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Free health care leads students to fit academic careers
Photos and Story by James Hill
When Debbie Stone talks about what Kaiser Permanente’s program has done for her students, it’s hard not to get choked up.
“It has made a huge difference for students over the years,” said Stone, who runs the Women’s Resource Center at the Cascade Campus (705 N. Killingsworth St.). “I have a student who didn’t have health insurance for three or four years and, when she came to our program, she hadn’t been able to work. She was coming back to school as a way to maybe think about doing less rigorous work. During that term, the woman was diagnosed with cancer. She was able to take six months off from college while she got treatments that saved her life and she is now at Portland State University after completing her associate’s degree at PCC.”
That’s just one of the stories. Stone has many more of how Kaiser Permanente’s long-standing free health care program helped students in need. For 18 years, the Transitions program at Cascade has had this service. Recently, the offer from Kaiser spread to other campuses and has been overseen by each venue’s Women’s Resource Center. But last March it was temporarily expanded to help students in five targeted programs at each campus. The coverage is available to the students and their families for four years if they stay in college.
The numbers vary at each campus, but at Cascade there are 304 students and dependents who have health insurance under this program; 327 at Rock Creek (17705 N.W. Springville Road); 214 at the Sylvania Campus (12000 S.W. 49th Ave.); and 68 at the Southeast Center (2305 S.E. 82nd and Division).
Forty-nine-year-old Rebecca Gray said the health coverage has been a lifesaver. Having dropped out of high school in her teens, she married young, had three children and spent her 20s and 30s working on farms in her hometown of Forest Grove. Three years ago she began taking classes at PCC’s Hillsboro Education Center, where she learned about the New Directions program. She lives on a third-generation family property, does work-study for Washington County and keeps her expenses low. Prior to getting on the Kaiser plan, she paid $230 per month for medication.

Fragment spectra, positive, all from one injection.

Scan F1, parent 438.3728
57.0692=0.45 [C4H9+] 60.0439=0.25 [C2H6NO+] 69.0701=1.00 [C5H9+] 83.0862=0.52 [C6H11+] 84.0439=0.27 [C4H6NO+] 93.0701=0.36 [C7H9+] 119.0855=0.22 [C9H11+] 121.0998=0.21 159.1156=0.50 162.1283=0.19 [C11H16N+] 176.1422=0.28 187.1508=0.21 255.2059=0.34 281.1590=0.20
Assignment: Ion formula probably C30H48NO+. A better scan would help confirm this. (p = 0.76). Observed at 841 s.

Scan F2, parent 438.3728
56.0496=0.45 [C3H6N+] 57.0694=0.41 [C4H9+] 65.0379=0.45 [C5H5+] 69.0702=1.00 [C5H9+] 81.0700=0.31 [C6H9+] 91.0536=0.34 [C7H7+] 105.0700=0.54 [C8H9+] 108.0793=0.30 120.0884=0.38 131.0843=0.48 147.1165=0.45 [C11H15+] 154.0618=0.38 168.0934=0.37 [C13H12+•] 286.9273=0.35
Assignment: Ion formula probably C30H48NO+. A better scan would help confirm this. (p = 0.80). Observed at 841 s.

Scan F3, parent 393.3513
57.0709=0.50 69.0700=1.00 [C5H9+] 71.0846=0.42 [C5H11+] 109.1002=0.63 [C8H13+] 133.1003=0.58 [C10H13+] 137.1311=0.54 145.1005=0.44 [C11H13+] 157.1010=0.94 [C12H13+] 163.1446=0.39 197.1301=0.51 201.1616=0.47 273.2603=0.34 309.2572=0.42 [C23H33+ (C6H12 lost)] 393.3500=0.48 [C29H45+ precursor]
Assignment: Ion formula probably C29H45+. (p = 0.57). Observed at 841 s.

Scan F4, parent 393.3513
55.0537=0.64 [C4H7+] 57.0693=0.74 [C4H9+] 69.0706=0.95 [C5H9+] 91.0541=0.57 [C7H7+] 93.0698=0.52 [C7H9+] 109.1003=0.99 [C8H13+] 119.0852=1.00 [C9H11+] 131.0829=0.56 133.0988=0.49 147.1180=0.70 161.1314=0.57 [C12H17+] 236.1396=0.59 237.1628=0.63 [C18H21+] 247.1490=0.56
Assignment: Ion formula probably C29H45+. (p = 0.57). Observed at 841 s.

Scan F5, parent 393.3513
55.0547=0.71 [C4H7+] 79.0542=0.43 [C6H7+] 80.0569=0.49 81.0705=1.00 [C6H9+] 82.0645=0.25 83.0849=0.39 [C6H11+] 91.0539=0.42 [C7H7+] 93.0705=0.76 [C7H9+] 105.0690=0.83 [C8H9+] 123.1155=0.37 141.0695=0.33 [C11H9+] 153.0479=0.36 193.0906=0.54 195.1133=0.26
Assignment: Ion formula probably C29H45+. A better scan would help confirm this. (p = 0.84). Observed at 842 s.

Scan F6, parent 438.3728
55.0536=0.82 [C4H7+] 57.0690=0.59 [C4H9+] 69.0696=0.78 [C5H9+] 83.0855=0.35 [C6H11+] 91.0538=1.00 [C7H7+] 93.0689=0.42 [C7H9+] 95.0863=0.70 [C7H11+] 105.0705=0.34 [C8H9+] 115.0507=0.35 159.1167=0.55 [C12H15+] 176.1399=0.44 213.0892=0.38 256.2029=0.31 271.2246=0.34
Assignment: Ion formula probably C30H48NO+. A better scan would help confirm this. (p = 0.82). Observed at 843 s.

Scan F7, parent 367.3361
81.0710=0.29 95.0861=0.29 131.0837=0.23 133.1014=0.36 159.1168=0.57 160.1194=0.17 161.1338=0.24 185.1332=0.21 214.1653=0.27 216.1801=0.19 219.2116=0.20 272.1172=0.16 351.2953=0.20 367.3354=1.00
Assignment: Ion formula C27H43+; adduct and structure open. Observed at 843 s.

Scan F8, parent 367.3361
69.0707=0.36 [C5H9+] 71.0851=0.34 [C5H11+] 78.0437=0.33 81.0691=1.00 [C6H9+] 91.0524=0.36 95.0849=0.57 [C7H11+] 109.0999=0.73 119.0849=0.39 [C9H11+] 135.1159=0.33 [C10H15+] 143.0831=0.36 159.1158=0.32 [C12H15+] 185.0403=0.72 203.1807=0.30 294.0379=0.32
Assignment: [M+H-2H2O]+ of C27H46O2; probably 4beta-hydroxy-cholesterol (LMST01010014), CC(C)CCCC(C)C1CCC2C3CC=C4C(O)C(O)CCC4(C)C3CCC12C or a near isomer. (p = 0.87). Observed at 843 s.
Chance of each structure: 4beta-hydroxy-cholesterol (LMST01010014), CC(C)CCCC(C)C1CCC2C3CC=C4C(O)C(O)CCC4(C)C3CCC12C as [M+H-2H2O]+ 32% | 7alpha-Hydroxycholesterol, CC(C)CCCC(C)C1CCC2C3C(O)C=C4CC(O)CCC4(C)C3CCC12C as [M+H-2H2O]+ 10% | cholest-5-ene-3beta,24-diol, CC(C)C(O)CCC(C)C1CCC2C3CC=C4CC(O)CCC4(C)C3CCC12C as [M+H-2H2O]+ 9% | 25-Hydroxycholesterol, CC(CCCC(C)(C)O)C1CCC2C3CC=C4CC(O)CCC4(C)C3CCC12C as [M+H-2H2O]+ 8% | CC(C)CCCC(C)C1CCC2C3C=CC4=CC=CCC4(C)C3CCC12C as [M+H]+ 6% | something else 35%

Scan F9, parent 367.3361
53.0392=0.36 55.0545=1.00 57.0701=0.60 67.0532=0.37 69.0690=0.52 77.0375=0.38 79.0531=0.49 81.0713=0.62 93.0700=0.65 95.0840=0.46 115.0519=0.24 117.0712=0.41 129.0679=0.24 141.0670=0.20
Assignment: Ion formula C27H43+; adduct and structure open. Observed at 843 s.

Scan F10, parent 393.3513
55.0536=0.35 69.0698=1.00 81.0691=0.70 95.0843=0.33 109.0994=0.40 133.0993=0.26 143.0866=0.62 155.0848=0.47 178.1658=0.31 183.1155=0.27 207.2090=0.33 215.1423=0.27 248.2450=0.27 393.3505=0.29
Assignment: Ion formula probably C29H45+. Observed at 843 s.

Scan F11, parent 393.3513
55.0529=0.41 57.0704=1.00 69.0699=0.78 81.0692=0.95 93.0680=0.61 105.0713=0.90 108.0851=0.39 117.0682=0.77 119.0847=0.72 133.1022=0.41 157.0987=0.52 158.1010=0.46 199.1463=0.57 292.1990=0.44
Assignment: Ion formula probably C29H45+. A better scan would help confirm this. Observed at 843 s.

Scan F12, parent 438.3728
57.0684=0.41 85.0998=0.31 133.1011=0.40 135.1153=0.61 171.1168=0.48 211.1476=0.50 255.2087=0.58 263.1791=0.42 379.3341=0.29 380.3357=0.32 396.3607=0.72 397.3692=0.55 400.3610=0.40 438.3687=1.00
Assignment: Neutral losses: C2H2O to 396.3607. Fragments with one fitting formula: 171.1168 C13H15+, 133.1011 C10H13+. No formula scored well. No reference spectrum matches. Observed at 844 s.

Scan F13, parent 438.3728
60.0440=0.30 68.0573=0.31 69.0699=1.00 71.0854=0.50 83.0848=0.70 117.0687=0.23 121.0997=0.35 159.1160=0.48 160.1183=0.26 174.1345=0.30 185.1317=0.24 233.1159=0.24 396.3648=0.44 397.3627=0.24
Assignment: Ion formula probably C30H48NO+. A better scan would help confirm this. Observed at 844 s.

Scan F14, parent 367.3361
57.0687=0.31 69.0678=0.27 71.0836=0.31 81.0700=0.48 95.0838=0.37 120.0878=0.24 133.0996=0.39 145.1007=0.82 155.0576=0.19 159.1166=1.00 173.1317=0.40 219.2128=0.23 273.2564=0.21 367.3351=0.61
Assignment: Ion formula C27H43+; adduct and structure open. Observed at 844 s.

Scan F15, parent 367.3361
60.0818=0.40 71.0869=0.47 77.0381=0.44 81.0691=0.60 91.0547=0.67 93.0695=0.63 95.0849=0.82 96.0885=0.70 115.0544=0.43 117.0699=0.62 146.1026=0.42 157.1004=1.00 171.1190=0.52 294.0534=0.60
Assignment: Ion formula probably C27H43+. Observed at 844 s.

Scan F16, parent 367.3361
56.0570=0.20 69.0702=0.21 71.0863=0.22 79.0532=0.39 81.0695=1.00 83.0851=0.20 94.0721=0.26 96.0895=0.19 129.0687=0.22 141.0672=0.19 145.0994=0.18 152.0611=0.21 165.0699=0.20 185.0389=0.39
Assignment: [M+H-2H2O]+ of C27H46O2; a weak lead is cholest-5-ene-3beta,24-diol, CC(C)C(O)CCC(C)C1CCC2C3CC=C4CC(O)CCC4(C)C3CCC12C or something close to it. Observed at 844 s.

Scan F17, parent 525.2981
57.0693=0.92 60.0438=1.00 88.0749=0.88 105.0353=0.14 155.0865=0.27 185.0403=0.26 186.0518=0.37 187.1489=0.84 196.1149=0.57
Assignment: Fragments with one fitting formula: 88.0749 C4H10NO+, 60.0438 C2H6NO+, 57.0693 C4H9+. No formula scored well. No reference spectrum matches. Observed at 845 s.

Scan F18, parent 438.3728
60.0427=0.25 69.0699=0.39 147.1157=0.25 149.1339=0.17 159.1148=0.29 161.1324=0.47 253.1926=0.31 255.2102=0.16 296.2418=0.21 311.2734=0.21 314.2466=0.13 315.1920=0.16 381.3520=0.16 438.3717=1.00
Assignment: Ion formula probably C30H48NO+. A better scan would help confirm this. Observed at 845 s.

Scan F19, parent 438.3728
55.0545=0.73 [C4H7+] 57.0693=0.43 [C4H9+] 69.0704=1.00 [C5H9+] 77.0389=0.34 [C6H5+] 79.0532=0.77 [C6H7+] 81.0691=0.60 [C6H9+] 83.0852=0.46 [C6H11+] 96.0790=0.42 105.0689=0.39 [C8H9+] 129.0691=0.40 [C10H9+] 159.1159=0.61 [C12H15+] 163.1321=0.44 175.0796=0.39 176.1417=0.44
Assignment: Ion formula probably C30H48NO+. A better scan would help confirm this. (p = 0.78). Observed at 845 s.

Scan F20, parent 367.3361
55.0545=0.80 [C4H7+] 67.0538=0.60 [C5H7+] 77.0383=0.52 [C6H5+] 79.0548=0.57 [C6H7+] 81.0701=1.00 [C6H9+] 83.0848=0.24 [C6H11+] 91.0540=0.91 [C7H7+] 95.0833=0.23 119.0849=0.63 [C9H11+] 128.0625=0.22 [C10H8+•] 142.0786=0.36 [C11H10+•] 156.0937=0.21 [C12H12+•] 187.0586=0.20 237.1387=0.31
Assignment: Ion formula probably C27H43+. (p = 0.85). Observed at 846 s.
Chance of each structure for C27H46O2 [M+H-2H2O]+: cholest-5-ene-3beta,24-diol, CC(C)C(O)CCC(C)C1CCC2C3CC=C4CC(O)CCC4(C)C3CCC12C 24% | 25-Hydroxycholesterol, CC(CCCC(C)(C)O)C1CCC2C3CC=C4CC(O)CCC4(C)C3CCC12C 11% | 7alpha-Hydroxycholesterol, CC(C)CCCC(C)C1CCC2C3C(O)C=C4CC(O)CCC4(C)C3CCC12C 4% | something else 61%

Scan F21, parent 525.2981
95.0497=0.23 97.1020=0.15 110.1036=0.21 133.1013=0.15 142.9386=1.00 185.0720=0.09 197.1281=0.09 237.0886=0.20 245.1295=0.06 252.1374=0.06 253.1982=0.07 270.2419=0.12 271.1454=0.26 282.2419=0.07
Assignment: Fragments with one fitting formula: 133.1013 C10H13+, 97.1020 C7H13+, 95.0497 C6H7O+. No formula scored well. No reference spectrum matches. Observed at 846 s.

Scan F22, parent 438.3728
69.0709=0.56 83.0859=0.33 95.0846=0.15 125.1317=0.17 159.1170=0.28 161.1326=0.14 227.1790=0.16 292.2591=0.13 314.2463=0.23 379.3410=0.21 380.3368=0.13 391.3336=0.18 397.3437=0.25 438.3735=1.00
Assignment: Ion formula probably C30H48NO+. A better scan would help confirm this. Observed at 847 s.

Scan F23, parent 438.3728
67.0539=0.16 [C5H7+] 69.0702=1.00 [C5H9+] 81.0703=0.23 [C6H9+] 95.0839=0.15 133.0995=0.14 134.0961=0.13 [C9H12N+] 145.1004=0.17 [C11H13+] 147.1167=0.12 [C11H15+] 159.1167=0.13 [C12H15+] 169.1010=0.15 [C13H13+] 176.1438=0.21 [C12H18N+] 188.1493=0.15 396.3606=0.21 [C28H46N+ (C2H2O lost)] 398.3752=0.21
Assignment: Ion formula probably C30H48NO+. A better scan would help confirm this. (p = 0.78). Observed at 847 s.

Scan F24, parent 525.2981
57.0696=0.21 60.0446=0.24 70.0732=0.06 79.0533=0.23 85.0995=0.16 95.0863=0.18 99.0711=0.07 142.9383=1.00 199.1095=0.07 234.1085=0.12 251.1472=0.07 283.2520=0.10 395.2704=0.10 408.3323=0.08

“It depleted my savings,” she said. “If this program didn’t exist, I would have had to quit school and look for a job with health coverage.”
Gray, who maintains a 3.75 grade-point average while studying at the Rock Creek Campus, hopes to pursue a degree in psychology at Portland State University or Pacific University. She has one son in the Marines stationed in Iraq and another son going into the National Guard.
“(At New Directions) I signed up to work on self confidence skills and narrow my career path focus,” she said. “But halfway through, I realized I could get a degree. I had never imagined I could do that. At an earlier age, college didn’t seem like an option.”
Stone said the idea is that Kaiser wanted to support women going back to college so they could work toward economic independency via education without worrying about paying for medical expenses.
“One reason in particular parents work full time rather going to school is for the medical benefits,” Stone said. “It’s very risky to let go of medical benefits, especially when you have a child. A lot of people don’t see the option of going to college without it. It’s a huge retention tool but I think it also allows people to really open up their dreaming.”
Stone has been at PCC for seven years after 12 years at Mount Hood Community College. Nothing, however, prepares her for the reactions of the students who are eligible for the free health care.
“They ask if is this real; they really don’t believe it,” Stone said. “They are in total shock.”
Christine Paull, who is the Rock Creek Women’s Resource Center coordinator, expressed deep gratitude for what Kaiser has achieved in changing the lives of students like Gray.
“This makes a difference between some women being able to stay in college – or not,” she said.